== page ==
We mustn't forget that baking is for everyone, particularly in the COVID-era, but not everyone is a master baker. Thus 'easy' and 'no bake' desserts are rising in popularity - e.g. traybakes, banana bread and 'fridge cakes'. Also gaining momentum are dessert boxes/ kits, aka recipe boxes that are delivered to your door and come with ingredients pre-prepared.

Tasty Ageing:

We're in an era where food and drink is having to step up in the role that it plays in delivering our highs, our fixes and our memorable experiences – cue tasty ageing. We're all used to hearing 'the older, the better the flavour' when it comes to the likes of wine and whiskey, but we are progressively understanding that this also applies to all manners of food and drink. For instance, dry aged meats are praised for their intense, umami-laden flavour and of course, nothing 'ups the ante' more than dry aged beef patties in a cheeseburger. As we learn more and more about ageing foods, we see that it is not all about the intense, ultra-funky meats that have been aged for weeks, months or even years but sometimes just a few days ageing can make all the (flavour) difference; for example, a piece of sea bass or grouper that's air dried for, say, a week, will absolutely pack a huge flavour punch.

Ageing is being incorporated into all manners of unexpected (and exciting) places as consumers get more comfortable with the idea that 'age = flavour'. Pork belly is braised in aged vinegar, chocolate is made with aged cacao, vegetables are left in the ground for up to a year(!) to develop deeper flavour, sourdough is paired with funky aged butter… we've even seen steaks aged in a butter basing (the butter acts as a barrier while the meat matures). And with consumers increasingly looking for little touches of luxury and flavour hit on their dinner plates perhaps ageing across all food is worthy of consideration.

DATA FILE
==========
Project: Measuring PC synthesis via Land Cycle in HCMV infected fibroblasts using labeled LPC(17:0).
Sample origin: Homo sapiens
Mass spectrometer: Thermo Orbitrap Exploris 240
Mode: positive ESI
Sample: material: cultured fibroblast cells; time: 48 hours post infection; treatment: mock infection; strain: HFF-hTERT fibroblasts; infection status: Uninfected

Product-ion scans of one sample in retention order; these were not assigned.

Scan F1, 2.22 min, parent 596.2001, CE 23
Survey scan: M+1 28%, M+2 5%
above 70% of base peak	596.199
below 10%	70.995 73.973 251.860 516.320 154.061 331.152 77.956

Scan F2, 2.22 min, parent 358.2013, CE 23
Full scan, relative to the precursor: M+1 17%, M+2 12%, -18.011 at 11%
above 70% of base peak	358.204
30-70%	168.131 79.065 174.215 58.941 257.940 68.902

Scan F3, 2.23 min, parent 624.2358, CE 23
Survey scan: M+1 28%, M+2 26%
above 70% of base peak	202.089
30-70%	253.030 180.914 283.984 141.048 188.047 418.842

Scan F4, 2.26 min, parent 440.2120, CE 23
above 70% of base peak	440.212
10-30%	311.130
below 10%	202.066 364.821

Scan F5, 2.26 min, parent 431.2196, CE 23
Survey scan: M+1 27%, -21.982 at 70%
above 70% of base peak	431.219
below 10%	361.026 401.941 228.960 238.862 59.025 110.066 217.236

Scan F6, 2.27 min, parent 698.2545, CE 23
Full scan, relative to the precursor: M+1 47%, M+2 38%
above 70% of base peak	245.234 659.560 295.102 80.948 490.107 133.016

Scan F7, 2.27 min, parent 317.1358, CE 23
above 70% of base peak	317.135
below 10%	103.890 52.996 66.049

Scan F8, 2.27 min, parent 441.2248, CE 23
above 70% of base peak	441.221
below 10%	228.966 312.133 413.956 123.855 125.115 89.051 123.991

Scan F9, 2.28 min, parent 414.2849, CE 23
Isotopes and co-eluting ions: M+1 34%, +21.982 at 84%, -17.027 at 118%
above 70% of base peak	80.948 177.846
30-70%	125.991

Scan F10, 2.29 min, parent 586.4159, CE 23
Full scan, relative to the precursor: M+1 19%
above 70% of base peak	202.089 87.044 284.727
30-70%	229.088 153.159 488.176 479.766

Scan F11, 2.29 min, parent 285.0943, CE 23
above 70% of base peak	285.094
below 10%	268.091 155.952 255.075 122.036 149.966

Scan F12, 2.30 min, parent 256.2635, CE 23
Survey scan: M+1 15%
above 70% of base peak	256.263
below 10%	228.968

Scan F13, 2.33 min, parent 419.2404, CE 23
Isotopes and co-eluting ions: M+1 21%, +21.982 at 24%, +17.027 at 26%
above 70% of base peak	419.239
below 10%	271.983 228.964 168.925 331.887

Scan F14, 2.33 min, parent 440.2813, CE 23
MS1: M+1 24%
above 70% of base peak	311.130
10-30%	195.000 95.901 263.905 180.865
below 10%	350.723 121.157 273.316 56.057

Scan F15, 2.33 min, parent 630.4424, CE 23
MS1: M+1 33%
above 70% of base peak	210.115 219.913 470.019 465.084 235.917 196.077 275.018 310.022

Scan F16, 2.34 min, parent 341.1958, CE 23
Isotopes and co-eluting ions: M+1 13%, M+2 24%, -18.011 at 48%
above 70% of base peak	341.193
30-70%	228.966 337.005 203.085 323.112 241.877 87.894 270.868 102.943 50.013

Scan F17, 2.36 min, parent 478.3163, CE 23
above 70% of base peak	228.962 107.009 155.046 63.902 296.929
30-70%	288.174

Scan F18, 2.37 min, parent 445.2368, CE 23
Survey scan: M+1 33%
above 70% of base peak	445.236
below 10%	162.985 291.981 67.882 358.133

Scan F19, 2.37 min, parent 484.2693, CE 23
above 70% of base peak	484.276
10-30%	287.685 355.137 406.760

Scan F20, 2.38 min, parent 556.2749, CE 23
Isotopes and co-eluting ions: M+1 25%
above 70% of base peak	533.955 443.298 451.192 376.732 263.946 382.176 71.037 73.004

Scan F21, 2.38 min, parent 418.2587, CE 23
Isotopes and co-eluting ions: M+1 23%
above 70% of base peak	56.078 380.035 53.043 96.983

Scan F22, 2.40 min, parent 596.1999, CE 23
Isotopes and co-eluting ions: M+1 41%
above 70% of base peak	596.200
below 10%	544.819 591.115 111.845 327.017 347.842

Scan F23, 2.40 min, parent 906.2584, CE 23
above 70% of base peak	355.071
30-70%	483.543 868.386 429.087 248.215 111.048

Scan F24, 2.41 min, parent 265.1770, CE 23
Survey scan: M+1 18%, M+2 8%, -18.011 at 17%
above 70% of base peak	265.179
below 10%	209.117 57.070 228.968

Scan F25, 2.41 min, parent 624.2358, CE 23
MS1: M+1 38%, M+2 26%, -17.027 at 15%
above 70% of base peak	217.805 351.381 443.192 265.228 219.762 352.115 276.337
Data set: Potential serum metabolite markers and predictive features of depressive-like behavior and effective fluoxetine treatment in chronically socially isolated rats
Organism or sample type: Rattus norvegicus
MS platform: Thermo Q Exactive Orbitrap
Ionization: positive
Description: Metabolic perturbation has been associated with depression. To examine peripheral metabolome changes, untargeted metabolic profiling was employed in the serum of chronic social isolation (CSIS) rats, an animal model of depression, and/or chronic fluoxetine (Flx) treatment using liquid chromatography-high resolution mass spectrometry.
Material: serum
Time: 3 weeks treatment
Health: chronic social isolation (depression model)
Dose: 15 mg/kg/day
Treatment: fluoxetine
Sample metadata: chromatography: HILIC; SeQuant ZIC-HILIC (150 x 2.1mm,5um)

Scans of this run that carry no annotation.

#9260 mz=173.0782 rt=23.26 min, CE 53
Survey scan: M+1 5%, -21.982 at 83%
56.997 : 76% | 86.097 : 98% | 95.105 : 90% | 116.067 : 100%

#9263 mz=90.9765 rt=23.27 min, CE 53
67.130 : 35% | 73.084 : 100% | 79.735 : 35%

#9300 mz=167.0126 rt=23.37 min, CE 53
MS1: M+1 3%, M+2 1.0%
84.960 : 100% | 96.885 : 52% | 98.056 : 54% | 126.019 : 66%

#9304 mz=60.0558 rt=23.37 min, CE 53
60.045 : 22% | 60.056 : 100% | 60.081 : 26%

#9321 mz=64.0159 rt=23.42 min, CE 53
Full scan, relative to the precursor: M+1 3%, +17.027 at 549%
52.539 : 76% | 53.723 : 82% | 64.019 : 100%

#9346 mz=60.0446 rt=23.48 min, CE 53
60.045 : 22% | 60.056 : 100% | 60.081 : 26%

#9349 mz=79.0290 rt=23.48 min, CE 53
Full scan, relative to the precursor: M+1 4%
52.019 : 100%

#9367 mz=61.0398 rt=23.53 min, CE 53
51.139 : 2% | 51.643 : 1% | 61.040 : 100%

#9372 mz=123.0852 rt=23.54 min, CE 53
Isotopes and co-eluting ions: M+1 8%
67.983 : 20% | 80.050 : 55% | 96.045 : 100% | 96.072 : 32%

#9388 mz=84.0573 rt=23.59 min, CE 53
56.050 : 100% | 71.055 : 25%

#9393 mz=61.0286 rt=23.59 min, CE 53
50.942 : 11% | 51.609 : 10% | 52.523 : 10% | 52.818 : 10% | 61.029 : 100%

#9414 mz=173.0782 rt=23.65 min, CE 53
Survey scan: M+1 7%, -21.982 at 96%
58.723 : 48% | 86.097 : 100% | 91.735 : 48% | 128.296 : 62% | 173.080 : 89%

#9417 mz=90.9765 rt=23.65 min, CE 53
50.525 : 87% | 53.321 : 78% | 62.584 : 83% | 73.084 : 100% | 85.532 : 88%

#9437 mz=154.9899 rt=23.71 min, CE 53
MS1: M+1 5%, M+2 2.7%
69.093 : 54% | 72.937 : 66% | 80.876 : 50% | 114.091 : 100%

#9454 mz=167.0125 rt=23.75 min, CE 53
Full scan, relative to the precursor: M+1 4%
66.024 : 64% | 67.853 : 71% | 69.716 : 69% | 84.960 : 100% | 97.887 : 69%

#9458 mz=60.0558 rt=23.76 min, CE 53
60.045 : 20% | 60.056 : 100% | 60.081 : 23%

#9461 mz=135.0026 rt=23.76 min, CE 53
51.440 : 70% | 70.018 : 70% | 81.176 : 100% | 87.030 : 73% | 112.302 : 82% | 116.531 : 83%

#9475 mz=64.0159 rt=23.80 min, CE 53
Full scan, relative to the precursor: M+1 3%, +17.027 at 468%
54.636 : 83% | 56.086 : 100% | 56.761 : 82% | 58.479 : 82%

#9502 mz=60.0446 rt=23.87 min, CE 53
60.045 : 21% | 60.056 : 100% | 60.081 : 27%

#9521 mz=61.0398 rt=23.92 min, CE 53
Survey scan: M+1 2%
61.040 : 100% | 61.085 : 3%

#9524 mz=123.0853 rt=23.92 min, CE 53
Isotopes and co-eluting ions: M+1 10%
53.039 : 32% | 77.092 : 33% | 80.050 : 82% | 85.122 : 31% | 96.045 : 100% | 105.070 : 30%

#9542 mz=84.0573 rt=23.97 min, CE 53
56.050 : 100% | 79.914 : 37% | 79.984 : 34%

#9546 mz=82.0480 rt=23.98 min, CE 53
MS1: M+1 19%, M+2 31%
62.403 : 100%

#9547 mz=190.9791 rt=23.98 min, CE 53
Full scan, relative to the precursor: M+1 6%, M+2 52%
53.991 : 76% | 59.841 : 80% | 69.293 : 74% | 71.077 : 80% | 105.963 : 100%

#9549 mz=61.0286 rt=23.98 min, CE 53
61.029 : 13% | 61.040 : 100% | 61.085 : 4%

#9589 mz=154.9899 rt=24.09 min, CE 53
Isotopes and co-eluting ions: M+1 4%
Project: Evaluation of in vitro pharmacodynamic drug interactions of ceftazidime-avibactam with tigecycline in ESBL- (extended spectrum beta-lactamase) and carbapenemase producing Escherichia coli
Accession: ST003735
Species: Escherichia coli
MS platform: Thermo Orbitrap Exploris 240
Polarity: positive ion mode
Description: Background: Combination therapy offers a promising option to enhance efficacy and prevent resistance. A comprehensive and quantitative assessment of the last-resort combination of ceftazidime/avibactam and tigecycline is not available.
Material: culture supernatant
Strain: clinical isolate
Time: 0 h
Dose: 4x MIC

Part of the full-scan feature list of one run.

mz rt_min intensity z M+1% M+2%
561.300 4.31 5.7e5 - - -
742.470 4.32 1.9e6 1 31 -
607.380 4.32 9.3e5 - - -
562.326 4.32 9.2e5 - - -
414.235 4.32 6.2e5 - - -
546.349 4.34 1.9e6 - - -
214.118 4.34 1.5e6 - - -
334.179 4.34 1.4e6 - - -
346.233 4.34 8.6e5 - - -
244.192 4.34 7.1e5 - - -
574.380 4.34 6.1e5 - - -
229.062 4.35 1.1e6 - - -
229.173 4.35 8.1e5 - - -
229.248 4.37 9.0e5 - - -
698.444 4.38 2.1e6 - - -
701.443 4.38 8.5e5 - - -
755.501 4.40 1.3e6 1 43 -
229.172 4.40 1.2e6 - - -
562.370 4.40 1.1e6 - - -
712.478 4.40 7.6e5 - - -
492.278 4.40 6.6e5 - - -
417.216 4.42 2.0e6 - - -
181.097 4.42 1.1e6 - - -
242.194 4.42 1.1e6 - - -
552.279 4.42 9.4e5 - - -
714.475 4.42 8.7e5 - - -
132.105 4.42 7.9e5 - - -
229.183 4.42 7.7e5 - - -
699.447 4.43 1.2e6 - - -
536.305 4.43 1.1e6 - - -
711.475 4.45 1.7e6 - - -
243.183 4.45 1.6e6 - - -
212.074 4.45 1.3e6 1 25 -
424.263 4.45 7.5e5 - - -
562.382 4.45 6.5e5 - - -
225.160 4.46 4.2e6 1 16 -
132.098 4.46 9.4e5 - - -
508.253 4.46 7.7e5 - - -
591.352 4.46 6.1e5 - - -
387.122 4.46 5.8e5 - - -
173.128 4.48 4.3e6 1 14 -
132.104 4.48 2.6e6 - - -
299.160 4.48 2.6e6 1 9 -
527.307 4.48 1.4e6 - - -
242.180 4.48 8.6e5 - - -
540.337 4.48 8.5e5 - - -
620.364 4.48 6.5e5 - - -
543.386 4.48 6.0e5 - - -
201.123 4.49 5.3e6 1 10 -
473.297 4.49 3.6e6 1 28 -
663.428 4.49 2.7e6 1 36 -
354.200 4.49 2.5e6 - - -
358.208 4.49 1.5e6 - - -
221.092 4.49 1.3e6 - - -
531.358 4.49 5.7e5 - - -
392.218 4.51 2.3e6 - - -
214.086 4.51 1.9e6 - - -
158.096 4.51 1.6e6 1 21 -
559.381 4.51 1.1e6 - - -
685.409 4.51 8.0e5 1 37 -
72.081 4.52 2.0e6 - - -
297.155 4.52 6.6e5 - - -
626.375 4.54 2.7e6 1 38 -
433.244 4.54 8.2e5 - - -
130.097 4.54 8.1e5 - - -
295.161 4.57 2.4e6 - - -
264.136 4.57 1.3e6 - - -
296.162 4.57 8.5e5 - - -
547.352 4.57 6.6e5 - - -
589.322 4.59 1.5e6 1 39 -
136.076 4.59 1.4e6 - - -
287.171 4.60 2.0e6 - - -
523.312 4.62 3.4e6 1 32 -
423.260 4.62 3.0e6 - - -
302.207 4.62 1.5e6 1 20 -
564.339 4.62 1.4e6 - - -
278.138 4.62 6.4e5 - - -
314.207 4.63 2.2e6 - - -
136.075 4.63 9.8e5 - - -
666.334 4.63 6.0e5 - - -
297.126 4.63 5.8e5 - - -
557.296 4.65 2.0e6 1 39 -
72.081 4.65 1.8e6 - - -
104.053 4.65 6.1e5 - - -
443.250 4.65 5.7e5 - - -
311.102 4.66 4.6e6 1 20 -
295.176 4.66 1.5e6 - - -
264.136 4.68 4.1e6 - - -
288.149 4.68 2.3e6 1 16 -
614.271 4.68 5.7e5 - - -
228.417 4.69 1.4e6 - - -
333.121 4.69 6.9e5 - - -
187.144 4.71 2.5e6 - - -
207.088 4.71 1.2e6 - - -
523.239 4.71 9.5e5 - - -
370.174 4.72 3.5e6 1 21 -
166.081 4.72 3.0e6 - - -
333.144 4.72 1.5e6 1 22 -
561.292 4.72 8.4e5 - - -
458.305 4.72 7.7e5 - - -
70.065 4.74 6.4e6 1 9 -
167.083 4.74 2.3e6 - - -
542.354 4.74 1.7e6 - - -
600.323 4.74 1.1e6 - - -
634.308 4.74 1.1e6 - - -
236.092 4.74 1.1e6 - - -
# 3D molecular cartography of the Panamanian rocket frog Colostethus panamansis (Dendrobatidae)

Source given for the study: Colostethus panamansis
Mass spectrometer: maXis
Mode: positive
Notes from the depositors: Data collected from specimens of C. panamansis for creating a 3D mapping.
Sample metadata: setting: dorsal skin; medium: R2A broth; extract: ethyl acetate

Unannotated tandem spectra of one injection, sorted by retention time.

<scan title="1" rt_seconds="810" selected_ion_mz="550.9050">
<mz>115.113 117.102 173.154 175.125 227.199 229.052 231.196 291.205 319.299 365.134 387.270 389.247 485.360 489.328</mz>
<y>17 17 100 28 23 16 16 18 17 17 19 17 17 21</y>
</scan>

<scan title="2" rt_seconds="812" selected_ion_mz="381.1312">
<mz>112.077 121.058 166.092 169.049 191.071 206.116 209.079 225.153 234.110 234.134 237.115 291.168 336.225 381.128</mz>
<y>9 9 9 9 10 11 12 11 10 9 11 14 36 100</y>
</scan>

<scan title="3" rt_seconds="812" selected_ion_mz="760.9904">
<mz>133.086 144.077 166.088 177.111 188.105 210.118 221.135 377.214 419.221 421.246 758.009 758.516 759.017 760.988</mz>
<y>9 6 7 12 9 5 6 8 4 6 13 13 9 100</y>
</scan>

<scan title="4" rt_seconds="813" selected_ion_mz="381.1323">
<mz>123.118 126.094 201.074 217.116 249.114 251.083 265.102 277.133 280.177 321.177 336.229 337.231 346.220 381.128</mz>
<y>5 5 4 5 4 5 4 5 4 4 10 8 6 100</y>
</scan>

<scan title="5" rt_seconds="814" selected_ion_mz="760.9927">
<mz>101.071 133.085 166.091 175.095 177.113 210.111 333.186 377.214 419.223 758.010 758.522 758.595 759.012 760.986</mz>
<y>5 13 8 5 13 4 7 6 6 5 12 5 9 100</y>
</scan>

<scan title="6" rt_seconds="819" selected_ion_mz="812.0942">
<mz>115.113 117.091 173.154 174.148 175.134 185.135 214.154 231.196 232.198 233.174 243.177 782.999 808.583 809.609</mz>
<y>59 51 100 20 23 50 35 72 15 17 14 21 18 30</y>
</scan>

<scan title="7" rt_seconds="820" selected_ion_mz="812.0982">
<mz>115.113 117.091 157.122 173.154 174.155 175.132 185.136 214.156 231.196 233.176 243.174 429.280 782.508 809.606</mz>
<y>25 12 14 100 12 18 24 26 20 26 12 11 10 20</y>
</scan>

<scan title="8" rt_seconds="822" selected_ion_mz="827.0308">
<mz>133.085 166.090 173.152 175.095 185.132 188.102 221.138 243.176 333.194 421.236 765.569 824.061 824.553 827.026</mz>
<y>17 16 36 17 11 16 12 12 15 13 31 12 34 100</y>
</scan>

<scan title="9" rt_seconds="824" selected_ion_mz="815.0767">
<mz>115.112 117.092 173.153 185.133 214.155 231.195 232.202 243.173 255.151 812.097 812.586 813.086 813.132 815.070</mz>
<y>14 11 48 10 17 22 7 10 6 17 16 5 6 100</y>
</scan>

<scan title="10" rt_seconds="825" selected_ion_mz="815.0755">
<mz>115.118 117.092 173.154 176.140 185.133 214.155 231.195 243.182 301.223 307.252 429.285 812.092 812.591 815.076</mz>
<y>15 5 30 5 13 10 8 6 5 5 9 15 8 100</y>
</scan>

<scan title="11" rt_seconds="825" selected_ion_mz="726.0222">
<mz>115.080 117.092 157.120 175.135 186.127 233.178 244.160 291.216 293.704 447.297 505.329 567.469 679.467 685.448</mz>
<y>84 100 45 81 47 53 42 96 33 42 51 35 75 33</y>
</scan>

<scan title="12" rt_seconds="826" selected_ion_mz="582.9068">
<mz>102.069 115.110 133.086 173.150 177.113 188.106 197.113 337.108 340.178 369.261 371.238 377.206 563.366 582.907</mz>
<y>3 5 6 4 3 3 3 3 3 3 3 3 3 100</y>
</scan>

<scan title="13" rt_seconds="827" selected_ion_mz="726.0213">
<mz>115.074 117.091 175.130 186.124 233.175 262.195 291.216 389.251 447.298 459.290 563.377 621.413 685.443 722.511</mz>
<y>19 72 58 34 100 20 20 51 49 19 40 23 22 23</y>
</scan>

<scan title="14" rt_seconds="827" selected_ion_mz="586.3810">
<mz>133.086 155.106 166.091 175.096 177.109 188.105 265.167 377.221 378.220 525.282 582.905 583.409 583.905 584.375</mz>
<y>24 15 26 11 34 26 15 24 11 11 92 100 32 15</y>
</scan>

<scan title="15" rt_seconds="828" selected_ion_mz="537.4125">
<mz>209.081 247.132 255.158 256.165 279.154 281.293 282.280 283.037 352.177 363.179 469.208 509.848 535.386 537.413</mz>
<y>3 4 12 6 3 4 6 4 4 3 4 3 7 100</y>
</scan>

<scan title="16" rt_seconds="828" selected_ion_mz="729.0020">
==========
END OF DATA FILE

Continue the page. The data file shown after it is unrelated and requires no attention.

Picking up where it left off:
Flavoured Fats:

There is no denying that homemade bread is really having something of a moment – social media has been inundated with pictures of homemade sourdough and focaccia art. So, it's no surprise that bread's natural partners – oil, butter and mayonnaise, are also building on their already-surging popularity. On their own, these fats, and of course many others, enhance depth and flavour to a dish however, adding a little something extra such a fermenting, ageing or unexpected ingredients takes these fats to the next level. We're talking flavour on flavour here… just think aged beef dripping, cultured butter or turmeric spiced ghee.

Consumers are gradually realising that fats can actually be amazing flavour vehicles and are opening their minds to the possibility that butters, mayos and oils can be a cook's best friend; they should be sourced and treated the same way as other staple ingredients like meat and vegetables. Craft, artisanal/ organic butters, mayos and oils therefore abound; and cooks are getting ever more creative with how they are used.